Death, Taxes and the Crown: What happens to everything I own when I die?

Posted on 21st October 2020

The belief that the Queen will take all of your assets if you die without a Will is often raised by those who are not sure how the law works. Whilst there is a rare possibility that this could happen, there is a system in place that must be followed in the first instance.

If you make a Will, you are able to name the person(s) who will deal with its administration and those who will inherit your estate. The benefit of leaving a Will is that there is no dispute as to how your assets are left and it can be used to make use of specific tax exemptions and reliefs.

Intestacy Rules

If you do not make a Will, your estate will be distributed in accordance with the “Intestacy Rules”. These rules are determined by the Government and dictate how your assets will be inherited by a hierarchy of people who can potentially both apply to deal with your Estate and inherit as a beneficiary.

The order of this hierarchy is as follows:

  1. Spouse/Civil Partner
  2. Children
  3. Parents
  4. Siblings
  5. Half Siblings
  6. Grandparents
  7. Aunts and Uncles
  8. Half Aunts or Uncles
  9. The Crown via Bona Vacantia (Latin for “Vacant Goods”)

Should one of the named people above survive the deceased but die before inheriting, the inheritance will be dealt with under the intestacy rules again or by any Will left by that surviving beneficiary.

Problems with the Intestacy Rules

Whilst the Intestacy Rules provide a list of potential family members who are able to inherit before the Crown, there are a number of issues that can arise when the rules apply.

It is commonly thought that if someone dies without a Will their Spouse/Civil Partner will receive everything. However, if you have children, up to £275,000 will pass solely to your Spouse/Civil Partner with any personal possessions. Anything over £275,000 will then be divided evenly between the surviving Spouse/Civil Partner and any surviving children. Therefore for inheritance tax purposes and personal preferences, it may be that you do not wish for your children to inherit at this time, particularly if they are still minors.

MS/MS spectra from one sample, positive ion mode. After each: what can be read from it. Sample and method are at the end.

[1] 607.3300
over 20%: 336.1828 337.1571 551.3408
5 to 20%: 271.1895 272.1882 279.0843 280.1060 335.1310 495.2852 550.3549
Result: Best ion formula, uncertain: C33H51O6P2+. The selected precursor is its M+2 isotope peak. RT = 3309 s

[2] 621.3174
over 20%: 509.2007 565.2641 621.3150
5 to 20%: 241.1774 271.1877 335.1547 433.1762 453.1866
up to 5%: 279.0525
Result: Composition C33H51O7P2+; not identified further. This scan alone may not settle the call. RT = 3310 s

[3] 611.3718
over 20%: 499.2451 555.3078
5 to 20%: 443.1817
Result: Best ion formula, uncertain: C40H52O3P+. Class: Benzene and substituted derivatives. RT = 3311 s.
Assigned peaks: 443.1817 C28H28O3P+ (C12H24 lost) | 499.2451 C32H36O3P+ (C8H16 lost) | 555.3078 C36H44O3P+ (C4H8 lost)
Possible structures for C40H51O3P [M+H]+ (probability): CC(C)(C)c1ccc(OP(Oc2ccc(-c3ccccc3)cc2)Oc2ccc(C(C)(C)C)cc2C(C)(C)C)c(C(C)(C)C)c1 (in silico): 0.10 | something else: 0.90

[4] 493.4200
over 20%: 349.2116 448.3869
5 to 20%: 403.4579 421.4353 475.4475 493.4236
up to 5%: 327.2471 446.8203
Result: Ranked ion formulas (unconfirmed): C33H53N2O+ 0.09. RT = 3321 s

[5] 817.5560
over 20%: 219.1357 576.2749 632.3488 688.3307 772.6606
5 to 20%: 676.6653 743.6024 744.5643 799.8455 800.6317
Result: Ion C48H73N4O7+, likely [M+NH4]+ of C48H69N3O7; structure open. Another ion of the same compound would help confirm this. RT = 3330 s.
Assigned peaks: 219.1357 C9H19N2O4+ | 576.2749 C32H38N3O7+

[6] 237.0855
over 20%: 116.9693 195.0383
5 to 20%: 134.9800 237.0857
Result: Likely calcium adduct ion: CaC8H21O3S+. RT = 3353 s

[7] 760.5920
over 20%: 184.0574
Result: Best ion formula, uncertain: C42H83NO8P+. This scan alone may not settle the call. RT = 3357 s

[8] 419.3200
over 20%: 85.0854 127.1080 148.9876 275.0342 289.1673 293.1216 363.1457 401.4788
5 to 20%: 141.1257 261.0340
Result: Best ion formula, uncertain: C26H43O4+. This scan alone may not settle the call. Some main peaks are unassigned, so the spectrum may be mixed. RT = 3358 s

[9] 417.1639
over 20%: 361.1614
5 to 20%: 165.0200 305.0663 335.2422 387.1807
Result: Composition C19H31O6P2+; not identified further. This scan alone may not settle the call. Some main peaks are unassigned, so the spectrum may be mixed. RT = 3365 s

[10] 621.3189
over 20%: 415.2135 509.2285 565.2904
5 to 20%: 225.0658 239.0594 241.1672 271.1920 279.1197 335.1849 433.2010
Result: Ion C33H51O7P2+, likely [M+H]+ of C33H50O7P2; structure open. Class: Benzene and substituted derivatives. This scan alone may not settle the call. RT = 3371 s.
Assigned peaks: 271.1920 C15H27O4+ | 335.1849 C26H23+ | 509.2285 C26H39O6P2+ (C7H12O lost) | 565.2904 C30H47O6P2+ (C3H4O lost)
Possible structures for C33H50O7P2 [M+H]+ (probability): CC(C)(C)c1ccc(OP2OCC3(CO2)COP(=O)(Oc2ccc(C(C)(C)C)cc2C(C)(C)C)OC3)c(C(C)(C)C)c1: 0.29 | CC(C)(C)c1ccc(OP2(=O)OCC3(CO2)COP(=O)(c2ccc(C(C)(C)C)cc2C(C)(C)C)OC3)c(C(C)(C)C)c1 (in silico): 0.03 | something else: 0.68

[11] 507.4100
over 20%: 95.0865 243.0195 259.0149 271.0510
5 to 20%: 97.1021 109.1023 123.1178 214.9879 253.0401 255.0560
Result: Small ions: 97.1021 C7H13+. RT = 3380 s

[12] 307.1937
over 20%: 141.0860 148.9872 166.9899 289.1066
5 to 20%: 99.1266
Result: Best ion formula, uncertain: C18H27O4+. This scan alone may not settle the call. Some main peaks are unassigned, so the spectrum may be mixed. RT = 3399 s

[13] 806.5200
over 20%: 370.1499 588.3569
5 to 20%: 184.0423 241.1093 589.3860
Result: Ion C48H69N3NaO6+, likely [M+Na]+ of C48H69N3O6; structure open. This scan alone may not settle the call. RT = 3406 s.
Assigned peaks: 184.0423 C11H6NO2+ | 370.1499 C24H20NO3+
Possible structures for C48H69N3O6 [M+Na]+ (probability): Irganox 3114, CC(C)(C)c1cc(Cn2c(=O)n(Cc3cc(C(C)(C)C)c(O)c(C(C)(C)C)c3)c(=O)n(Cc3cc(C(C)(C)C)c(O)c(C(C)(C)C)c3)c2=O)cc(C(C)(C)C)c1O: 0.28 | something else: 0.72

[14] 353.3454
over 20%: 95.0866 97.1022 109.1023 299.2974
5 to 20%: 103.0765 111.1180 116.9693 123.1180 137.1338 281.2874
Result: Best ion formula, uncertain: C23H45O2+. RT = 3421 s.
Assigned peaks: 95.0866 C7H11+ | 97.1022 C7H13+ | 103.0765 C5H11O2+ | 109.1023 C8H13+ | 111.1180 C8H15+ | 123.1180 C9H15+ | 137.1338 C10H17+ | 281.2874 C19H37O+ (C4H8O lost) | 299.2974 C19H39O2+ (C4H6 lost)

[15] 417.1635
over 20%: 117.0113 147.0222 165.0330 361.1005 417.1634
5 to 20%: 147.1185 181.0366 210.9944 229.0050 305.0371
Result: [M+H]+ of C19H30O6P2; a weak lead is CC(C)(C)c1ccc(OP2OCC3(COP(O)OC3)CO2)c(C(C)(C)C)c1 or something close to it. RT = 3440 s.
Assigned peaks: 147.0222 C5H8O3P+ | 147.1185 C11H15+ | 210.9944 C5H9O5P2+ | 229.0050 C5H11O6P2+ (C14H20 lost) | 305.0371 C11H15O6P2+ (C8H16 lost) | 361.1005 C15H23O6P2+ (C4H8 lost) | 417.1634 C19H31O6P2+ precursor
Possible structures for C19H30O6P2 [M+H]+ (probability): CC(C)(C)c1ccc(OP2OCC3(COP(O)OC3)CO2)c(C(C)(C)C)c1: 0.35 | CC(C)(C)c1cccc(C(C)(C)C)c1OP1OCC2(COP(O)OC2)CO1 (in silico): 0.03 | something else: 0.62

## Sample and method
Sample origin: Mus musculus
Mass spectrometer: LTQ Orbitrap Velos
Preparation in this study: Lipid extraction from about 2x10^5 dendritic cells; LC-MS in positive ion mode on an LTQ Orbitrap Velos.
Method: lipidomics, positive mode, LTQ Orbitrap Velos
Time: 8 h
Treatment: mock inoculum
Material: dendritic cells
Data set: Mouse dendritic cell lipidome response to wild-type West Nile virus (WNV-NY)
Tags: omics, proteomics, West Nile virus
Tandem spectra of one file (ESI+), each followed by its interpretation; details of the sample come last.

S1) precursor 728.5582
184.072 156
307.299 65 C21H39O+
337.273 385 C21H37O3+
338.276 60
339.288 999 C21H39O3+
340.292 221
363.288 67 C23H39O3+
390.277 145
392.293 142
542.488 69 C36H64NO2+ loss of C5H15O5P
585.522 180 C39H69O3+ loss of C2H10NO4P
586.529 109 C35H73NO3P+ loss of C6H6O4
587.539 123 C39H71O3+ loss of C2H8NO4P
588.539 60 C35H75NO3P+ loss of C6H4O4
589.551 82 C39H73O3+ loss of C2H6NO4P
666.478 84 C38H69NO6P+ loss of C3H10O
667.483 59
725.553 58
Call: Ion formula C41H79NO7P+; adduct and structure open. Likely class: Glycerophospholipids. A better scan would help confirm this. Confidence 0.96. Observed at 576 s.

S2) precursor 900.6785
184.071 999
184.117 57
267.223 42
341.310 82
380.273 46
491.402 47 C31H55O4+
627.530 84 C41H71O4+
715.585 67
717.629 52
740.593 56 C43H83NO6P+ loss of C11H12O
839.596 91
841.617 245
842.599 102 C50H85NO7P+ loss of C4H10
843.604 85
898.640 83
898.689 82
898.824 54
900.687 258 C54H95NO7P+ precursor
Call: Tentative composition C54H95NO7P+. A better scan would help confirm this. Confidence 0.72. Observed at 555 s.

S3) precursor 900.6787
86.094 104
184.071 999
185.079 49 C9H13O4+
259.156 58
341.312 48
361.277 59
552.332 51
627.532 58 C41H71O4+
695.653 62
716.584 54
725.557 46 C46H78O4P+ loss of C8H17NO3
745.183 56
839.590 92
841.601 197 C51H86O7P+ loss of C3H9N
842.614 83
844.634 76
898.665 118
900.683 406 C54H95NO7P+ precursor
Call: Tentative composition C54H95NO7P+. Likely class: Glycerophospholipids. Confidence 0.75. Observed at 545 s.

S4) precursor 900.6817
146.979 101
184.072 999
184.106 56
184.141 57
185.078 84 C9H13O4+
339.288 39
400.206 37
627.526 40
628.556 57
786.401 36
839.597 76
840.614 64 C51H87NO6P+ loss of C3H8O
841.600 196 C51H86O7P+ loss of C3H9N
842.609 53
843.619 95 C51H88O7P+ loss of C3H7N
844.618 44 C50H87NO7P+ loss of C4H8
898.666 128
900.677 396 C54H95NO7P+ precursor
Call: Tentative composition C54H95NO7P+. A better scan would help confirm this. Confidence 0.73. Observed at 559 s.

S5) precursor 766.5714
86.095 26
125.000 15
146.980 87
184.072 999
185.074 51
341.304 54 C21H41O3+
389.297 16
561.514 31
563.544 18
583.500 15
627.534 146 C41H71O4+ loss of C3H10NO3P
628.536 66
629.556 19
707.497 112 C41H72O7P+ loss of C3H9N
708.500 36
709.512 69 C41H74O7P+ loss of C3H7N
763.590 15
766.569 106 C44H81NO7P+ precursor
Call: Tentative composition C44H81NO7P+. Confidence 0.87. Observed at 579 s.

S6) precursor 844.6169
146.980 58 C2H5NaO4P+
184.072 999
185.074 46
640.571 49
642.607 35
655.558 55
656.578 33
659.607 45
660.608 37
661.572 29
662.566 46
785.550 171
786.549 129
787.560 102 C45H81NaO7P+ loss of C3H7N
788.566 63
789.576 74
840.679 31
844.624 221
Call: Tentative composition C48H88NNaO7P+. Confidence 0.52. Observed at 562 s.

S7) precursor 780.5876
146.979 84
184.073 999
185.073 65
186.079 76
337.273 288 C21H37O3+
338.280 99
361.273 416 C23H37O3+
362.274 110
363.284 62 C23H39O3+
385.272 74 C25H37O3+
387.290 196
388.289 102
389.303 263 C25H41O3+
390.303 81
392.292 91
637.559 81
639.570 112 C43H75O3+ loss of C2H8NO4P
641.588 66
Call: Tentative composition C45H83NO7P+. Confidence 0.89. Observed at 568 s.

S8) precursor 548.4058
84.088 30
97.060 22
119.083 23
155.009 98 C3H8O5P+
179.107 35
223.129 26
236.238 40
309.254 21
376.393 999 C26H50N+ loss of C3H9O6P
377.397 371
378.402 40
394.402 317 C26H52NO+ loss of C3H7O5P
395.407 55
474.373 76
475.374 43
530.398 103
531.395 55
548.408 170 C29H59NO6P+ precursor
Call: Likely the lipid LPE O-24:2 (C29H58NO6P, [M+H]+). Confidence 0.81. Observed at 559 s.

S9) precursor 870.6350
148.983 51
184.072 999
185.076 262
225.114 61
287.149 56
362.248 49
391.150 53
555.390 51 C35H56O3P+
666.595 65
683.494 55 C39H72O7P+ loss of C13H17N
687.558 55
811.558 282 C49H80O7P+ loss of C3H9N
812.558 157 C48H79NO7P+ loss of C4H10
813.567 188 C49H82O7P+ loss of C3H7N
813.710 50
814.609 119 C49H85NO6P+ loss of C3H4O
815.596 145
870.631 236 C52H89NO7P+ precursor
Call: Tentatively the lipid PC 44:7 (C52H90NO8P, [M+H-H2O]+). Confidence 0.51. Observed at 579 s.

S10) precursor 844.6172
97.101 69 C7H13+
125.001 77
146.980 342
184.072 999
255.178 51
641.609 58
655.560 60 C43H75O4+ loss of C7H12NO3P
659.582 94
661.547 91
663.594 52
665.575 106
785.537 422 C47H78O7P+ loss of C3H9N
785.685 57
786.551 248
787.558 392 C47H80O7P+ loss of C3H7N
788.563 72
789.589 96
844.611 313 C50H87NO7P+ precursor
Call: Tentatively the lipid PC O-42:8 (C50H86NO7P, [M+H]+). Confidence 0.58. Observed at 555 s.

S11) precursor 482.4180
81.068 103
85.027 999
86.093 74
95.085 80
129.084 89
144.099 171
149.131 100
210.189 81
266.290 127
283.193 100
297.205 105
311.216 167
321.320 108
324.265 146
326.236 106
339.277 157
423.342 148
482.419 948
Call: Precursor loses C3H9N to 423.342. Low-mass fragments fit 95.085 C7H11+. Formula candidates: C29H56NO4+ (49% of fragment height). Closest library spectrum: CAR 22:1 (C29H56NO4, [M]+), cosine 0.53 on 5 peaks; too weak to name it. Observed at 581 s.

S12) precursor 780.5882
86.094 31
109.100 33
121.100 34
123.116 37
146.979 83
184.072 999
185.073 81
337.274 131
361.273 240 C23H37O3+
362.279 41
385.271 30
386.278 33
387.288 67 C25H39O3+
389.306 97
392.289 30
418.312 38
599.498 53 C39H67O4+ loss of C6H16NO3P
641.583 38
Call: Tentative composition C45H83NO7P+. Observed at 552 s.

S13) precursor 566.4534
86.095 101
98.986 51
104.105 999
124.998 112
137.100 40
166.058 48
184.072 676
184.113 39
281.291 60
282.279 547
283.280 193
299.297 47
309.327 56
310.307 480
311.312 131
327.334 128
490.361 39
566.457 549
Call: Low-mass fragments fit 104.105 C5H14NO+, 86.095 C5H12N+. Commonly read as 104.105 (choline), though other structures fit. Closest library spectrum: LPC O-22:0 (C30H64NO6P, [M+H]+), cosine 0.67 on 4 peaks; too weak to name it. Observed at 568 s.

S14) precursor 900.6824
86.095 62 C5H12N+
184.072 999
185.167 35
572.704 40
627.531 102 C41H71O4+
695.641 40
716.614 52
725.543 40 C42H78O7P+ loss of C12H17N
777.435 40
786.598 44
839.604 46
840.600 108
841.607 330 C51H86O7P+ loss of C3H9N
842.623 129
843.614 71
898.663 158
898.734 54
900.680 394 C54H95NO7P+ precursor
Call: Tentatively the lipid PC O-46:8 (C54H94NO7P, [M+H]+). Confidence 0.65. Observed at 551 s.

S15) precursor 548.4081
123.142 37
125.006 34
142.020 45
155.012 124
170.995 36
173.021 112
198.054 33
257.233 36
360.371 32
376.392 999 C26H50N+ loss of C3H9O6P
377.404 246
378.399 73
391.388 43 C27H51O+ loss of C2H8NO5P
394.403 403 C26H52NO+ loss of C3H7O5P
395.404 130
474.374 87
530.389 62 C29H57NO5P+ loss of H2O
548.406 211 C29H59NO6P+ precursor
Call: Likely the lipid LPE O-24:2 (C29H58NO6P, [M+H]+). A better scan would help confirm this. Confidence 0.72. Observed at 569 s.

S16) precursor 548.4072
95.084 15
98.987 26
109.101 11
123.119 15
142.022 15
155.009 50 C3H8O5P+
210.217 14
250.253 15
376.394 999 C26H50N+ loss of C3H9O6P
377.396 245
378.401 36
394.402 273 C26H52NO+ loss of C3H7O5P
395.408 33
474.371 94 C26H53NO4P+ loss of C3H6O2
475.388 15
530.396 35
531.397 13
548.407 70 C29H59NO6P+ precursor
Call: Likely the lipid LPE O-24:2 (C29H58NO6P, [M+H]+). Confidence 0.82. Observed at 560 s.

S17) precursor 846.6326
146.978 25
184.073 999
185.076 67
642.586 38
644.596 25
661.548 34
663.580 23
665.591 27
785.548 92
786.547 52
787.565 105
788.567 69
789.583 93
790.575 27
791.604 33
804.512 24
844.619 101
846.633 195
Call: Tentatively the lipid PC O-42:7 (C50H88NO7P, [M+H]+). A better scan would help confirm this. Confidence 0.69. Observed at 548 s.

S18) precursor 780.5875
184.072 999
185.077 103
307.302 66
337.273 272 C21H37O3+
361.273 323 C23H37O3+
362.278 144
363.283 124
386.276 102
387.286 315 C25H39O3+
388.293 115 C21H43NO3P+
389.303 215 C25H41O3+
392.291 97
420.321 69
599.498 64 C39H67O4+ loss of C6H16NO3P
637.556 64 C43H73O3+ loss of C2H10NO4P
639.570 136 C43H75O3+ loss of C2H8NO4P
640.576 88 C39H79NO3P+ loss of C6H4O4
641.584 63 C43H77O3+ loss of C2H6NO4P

Additionally the Intestacy rules only allow for those named to in the hierarchy to inherit. Therefore for couples who are not married and co-habiting with children, this can cause a problem as the surviving parent will not inherit anything and all assets will pass to their children. If there are no children this will go to other family members.

Moreover, whilst the Intestacy rules allow for a long list of family members to inherit before the Crown, the list does not take into account relationship breakdowns or family feuds. Therefore if a Will is not made to state otherwise, family members may inherit where the deceased may not have wanted them to.

How likely is it that the Crown Will inherit my assets?

The head of the Bona Vacantia Division (BVD) who deals with Estates passing to the Crown has stated that 80% of those referred to them are not applicable as the BVD will not deal with any Estates that have left a Will or where family is known to have survived the deceased but not taken an interest in inheriting.

Therefore inheritance by the Crown will always be a last resort and will only ever likely be applicable to the very elderly who have died with no surviving family of any kind. In the past year it is reported that Prince Charles has received £1 million from unclaimed Estates in Cornwall which he has used to fund his charities.

A will can help to provide safety and security for your loved ones and ensure that your wishes are met when you pass away. Our experienced Wills & Probate solicitors in London can help you to draft a will that fully meets your needs. To discuss your will with us, get in touch today on 0808 231 6369 or contact us online.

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